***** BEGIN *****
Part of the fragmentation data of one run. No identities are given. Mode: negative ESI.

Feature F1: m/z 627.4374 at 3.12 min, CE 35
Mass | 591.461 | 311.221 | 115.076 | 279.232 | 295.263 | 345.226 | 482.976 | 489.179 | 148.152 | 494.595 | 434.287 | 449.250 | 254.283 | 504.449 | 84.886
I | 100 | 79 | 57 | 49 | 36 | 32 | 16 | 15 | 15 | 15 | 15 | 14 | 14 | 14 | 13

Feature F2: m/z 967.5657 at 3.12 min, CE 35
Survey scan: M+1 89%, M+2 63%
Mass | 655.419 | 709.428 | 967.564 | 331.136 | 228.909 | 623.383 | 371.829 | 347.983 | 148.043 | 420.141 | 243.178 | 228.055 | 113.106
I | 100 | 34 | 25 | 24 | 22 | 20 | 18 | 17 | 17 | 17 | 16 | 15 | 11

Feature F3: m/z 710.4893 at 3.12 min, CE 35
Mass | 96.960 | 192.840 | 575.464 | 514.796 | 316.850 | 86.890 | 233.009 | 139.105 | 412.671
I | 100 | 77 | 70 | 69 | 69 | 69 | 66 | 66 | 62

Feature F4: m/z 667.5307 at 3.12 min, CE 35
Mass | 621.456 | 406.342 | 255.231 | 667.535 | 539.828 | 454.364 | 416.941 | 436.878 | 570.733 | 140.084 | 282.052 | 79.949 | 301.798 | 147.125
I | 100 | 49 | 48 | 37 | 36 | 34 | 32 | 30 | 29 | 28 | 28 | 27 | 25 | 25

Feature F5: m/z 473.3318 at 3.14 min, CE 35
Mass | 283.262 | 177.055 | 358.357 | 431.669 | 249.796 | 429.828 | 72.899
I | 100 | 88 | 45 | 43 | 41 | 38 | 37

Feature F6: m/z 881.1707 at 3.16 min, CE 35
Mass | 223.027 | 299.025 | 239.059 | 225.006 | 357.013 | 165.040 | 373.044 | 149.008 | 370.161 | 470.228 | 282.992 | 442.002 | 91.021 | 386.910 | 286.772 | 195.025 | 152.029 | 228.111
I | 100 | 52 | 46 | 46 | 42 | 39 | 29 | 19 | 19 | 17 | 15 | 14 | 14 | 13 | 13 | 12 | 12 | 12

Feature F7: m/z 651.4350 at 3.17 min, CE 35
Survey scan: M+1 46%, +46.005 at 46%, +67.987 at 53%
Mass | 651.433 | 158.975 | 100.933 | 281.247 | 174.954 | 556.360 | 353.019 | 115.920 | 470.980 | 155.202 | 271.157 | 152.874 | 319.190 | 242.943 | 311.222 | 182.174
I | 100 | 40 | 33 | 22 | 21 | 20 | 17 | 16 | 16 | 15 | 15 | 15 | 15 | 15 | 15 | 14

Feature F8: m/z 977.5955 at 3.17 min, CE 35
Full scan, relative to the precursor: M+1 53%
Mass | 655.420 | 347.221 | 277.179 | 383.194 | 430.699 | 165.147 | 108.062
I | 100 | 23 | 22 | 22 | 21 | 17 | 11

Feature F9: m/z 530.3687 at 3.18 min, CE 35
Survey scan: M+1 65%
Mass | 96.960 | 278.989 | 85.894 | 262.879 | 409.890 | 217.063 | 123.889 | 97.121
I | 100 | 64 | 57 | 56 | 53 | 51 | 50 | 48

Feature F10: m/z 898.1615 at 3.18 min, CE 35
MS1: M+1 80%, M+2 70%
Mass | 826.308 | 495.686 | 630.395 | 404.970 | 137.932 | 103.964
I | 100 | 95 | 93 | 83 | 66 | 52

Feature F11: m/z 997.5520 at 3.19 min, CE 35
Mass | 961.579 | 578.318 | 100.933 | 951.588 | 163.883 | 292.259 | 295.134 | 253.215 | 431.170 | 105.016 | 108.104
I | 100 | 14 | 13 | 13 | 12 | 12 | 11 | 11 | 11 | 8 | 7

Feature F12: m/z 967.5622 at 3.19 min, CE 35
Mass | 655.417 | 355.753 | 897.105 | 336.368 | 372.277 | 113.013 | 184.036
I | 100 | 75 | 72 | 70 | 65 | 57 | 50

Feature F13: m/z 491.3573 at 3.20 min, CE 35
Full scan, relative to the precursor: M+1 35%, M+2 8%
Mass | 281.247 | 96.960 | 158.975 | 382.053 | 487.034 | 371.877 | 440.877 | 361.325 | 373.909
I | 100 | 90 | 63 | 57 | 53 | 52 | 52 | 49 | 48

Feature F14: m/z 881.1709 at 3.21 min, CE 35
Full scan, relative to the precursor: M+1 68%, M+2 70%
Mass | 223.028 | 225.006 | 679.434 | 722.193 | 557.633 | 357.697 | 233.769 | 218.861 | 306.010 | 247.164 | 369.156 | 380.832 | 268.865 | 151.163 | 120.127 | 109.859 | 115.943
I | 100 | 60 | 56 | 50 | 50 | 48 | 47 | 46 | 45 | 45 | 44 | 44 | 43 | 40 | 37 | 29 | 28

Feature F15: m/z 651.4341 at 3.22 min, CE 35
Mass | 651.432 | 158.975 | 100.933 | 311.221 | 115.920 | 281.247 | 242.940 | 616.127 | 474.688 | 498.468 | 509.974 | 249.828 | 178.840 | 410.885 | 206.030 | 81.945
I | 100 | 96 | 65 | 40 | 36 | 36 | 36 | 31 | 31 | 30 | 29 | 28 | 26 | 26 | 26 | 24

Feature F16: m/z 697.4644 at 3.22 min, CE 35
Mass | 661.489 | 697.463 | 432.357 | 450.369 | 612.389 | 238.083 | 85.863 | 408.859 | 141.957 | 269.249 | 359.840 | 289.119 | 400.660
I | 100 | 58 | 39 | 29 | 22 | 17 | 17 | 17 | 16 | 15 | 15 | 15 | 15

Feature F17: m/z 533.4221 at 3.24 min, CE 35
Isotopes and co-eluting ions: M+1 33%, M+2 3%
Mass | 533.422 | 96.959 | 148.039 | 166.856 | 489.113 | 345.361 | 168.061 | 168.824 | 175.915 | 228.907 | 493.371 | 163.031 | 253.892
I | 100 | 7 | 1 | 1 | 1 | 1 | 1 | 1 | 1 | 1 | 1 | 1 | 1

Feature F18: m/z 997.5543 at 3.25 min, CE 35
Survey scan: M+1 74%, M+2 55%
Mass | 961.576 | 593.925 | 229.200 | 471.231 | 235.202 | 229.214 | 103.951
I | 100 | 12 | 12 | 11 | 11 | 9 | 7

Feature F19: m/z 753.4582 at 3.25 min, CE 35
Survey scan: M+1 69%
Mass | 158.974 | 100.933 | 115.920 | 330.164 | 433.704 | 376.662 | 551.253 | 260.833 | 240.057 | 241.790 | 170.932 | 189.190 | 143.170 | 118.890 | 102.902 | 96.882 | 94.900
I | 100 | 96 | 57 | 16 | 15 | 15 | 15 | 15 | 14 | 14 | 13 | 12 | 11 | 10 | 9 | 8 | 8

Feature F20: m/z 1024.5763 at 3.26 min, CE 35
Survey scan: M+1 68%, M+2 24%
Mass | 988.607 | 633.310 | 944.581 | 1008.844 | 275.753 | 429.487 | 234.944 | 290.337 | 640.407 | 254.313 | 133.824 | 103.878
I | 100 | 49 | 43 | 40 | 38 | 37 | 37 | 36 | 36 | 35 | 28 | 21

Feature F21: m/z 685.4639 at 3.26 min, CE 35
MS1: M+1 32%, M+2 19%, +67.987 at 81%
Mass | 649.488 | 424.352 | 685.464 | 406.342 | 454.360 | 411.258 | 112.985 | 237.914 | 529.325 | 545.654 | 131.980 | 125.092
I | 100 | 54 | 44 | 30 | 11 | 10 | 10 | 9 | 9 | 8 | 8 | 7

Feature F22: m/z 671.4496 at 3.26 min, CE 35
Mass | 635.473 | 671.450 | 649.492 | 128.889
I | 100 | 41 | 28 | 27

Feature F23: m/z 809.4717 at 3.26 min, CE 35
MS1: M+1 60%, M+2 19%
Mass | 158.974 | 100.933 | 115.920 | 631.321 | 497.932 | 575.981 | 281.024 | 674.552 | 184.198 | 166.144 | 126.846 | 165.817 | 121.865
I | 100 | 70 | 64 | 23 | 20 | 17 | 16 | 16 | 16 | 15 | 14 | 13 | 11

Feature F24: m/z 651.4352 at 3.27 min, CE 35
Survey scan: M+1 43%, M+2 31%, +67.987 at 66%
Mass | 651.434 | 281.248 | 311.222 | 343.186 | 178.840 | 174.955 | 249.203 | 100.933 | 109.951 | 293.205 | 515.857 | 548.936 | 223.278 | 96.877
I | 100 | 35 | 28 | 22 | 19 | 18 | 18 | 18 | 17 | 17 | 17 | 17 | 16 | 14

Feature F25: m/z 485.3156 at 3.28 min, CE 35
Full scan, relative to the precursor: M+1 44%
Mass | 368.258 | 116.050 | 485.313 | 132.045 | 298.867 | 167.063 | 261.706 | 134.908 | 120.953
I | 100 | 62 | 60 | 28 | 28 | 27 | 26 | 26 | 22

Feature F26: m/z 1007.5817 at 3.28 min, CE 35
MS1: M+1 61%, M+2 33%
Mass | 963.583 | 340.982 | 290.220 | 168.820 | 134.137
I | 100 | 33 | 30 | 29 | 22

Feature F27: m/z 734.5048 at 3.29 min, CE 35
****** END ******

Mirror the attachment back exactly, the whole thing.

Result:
Part of the fragmentation data of one run. No identities are given. Mode: negative ESI.

Feature F1: m/z 627.4374 at 3.12 min, CE 35
Mass | 591.461 | 311.221 | 115.076 | 279.232 | 295.263 | 345.226 | 482.976 | 489.179 | 148.152 | 494.595 | 434.287 | 449.250 | 254.283 | 504.449 | 84.886
I | 100 | 79 | 57 | 49 | 36 | 32 | 16 | 15 | 15 | 15 | 15 | 14 | 14 | 14 | 13

Feature F2: m/z 967.5657 at 3.12 min, CE 35
Survey scan: M+1 89%, M+2 63%
Mass | 655.419 | 709.428 | 967.564 | 331.136 | 228.909 | 623.383 | 371.829 | 347.983 | 148.043 | 420.141 | 243.178 | 228.055 | 113.106
I | 100 | 34 | 25 | 24 | 22 | 20 | 18 | 17 | 17 | 17 | 16 | 15 | 11

Feature F3: m/z 710.4893 at 3.12 min, CE 35
Mass | 96.960 | 192.840 | 575.464 | 514.796 | 316.850 | 86.890 | 233.009 | 139.105 | 412.671
I | 100 | 77 | 70 | 69 | 69 | 69 | 66 | 66 | 62

Feature F4: m/z 667.5307 at 3.12 min, CE 35
Mass | 621.456 | 406.342 | 255.231 | 667.535 | 539.828 | 454.364 | 416.941 | 436.878 | 570.733 | 140.084 | 282.052 | 79.949 | 301.798 | 147.125
I | 100 | 49 | 48 | 37 | 36 | 34 | 32 | 30 | 29 | 28 | 28 | 27 | 25 | 25

Feature F5: m/z 473.3318 at 3.14 min, CE 35
Mass | 283.262 | 177.055 | 358.357 | 431.669 | 249.796 | 429.828 | 72.899
I | 100 | 88 | 45 | 43 | 41 | 38 | 37

Feature F6: m/z 881.1707 at 3.16 min, CE 35
Mass | 223.027 | 299.025 | 239.059 | 225.006 | 357.013 | 165.040 | 373.044 | 149.008 | 370.161 | 470.228 | 282.992 | 442.002 | 91.021 | 386.910 | 286.772 | 195.025 | 152.029 | 228.111
I | 100 | 52 | 46 | 46 | 42 | 39 | 29 | 19 | 19 | 17 | 15 | 14 | 14 | 13 | 13 | 12 | 12 | 12

Feature F7: m/z 651.4350 at 3.17 min, CE 35
Survey scan: M+1 46%, +46.005 at 46%, +67.987 at 53%
Mass | 651.433 | 158.975 | 100.933 | 281.247 | 174.954 | 556.360 | 353.019 | 115.920 | 470.980 | 155.202 | 271.157 | 152.874 | 319.190 | 242.943 | 311.222 | 182.174
I | 100 | 40 | 33 | 22 | 21 | 20 | 17 | 16 | 16 | 15 | 15 | 15 | 15 | 15 | 15 | 14

Feature F8: m/z 977.5955 at 3.17 min, CE 35
Full scan, relative to the precursor: M+1 53%
Mass | 655.420 | 347.221 | 277.179 | 383.194 | 430.699 | 165.147 | 108.062
I | 100 | 23 | 22 | 22 | 21 | 17 | 11

Feature F9: m/z 530.3687 at 3.18 min, CE 35
Survey scan: M+1 65%
Mass | 96.960 | 278.989 | 85.894 | 262.879 | 409.890 | 217.063 | 123.889 | 97.121
I | 100 | 64 | 57 | 56 | 53 | 51 | 50 | 48

Feature F10: m/z 898.1615 at 3.18 min, CE 35
MS1: M+1 80%, M+2 70%
Mass | 826.308 | 495.686 | 630.395 | 404.970 | 137.932 | 103.964
I | 100 | 95 | 93 | 83 | 66 | 52

Feature F11: m/z 997.5520 at 3.19 min, CE 35
Mass | 961.579 | 578.318 | 100.933 | 951.588 | 163.883 | 292.259 | 295.134 | 253.215 | 431.170 | 105.016 | 108.104
I | 100 | 14 | 13 | 13 | 12 | 12 | 11 | 11 | 11 | 8 | 7

Feature F12: m/z 967.5622 at 3.19 min, CE 35
Mass | 655.417 | 355.753 | 897.105 | 336.368 | 372.277 | 113.013 | 184.036
I | 100 | 75 | 72 | 70 | 65 | 57 | 50

Feature F13: m/z 491.3573 at 3.20 min, CE 35
Full scan, relative to the precursor: M+1 35%, M+2 8%
Mass | 281.247 | 96.960 | 158.975 | 382.053 | 487.034 | 371.877 | 440.877 | 361.325 | 373.909
I | 100 | 90 | 63 | 57 | 53 | 52 | 52 | 49 | 48

Feature F14: m/z 881.1709 at 3.21 min, CE 35
Full scan, relative to the precursor: M+1 68%, M+2 70%
Mass | 223.028 | 225.006 | 679.434 | 722.193 | 557.633 | 357.697 | 233.769 | 218.861 | 306.010 | 247.164 | 369.156 | 380.832 | 268.865 | 151.163 | 120.127 | 109.859 | 115.943
I | 100 | 60 | 56 | 50 | 50 | 48 | 47 | 46 | 45 | 45 | 44 | 44 | 43 | 40 | 37 | 29 | 28

Feature F15: m/z 651.4341 at 3.22 min, CE 35
Mass | 651.432 | 158.975 | 100.933 | 311.221 | 115.920 | 281.247 | 242.940 | 616.127 | 474.688 | 498.468 | 509.974 | 249.828 | 178.840 | 410.885 | 206.030 | 81.945
I | 100 | 96 | 65 | 40 | 36 | 36 | 36 | 31 | 31 | 30 | 29 | 28 | 26 | 26 | 26 | 24

Feature F16: m/z 697.4644 at 3.22 min, CE 35
Mass | 661.489 | 697.463 | 432.357 | 450.369 | 612.389 | 238.083 | 85.863 | 408.859 | 141.957 | 269.249 | 359.840 | 289.119 | 400.660
I | 100 | 58 | 39 | 29 | 22 | 17 | 17 | 17 | 16 | 15 | 15 | 15 | 15

Feature F17: m/z 533.4221 at 3.24 min, CE 35
Isotopes and co-eluting ions: M+1 33%, M+2 3%
Mass | 533.422 | 96.959 | 148.039 | 166.856 | 489.113 | 345.361 | 168.061 | 168.824 | 175.915 | 228.907 | 493.371 | 163.031 | 253.892
I | 100 | 7 | 1 | 1 | 1 | 1 | 1 | 1 | 1 | 1 | 1 | 1 | 1

Feature F18: m/z 997.5543 at 3.25 min, CE 35
Survey scan: M+1 74%, M+2 55%
Mass | 961.576 | 593.925 | 229.200 | 471.231 | 235.202 | 229.214 | 103.951
I | 100 | 12 | 12 | 11 | 11 | 9 | 7

Feature F19: m/z 753.4582 at 3.25 min, CE 35
Survey scan: M+1 69%
Mass | 158.974 | 100.933 | 115.920 | 330.164 | 433.704 | 376.662 | 551.253 | 260.833 | 240.057 | 241.790 | 170.932 | 189.190 | 143.170 | 118.890 | 102.902 | 96.882 | 94.900
I | 100 | 96 | 57 | 16 | 15 | 15 | 15 | 15 | 14 | 14 | 13 | 12 | 11 | 10 | 9 | 8 | 8

Feature F20: m/z 1024.5763 at 3.26 min, CE 35
Survey scan: M+1 68%, M+2 24%
Mass | 988.607 | 633.310 | 944.581 | 1008.844 | 275.753 | 429.487 | 234.944 | 290.337 | 640.407 | 254.313 | 133.824 | 103.878
I | 100 | 49 | 43 | 40 | 38 | 37 | 37 | 36 | 36 | 35 | 28 | 21

Feature F21: m/z 685.4639 at 3.26 min, CE 35
MS1: M+1 32%, M+2 19%, +67.987 at 81%
Mass | 649.488 | 424.352 | 685.464 | 406.342 | 454.360 | 411.258 | 112.985 | 237.914 | 529.325 | 545.654 | 131.980 | 125.092
I | 100 | 54 | 44 | 30 | 11 | 10 | 10 | 9 | 9 | 8 | 8 | 7

Feature F22: m/z 671.4496 at 3.26 min, CE 35
Mass | 635.473 | 671.450 | 649.492 | 128.889
I | 100 | 41 | 28 | 27

Feature F23: m/z 809.4717 at 3.26 min, CE 35
MS1: M+1 60%, M+2 19%
Mass | 158.974 | 100.933 | 115.920 | 631.321 | 497.932 | 575.981 | 281.024 | 674.552 | 184.198 | 166.144 | 126.846 | 165.817 | 121.865
I | 100 | 70 | 64 | 23 | 20 | 17 | 16 | 16 | 16 | 15 | 14 | 13 | 11

Feature F24: m/z 651.4352 at 3.27 min, CE 35
Survey scan: M+1 43%, M+2 31%, +67.987 at 66%
Mass | 651.434 | 281.248 | 311.222 | 343.186 | 178.840 | 174.955 | 249.203 | 100.933 | 109.951 | 293.205 | 515.857 | 548.936 | 223.278 | 96.877
I | 100 | 35 | 28 | 22 | 19 | 18 | 18 | 18 | 17 | 17 | 17 | 17 | 16 | 14

Feature F25: m/z 485.3156 at 3.28 min, CE 35
Full scan, relative to the precursor: M+1 44%
Mass | 368.258 | 116.050 | 485.313 | 132.045 | 298.867 | 167.063 | 261.706 | 134.908 | 120.953
I | 100 | 62 | 60 | 28 | 28 | 27 | 26 | 26 | 22

Feature F26: m/z 1007.5817 at 3.28 min, CE 35
MS1: M+1 61%, M+2 33%
Mass | 963.583 | 340.982 | 290.220 | 168.820 | 134.137
I | 100 | 33 | 30 | 29 | 22

Feature F27: m/z 734.5048 at 3.29 min, CE 35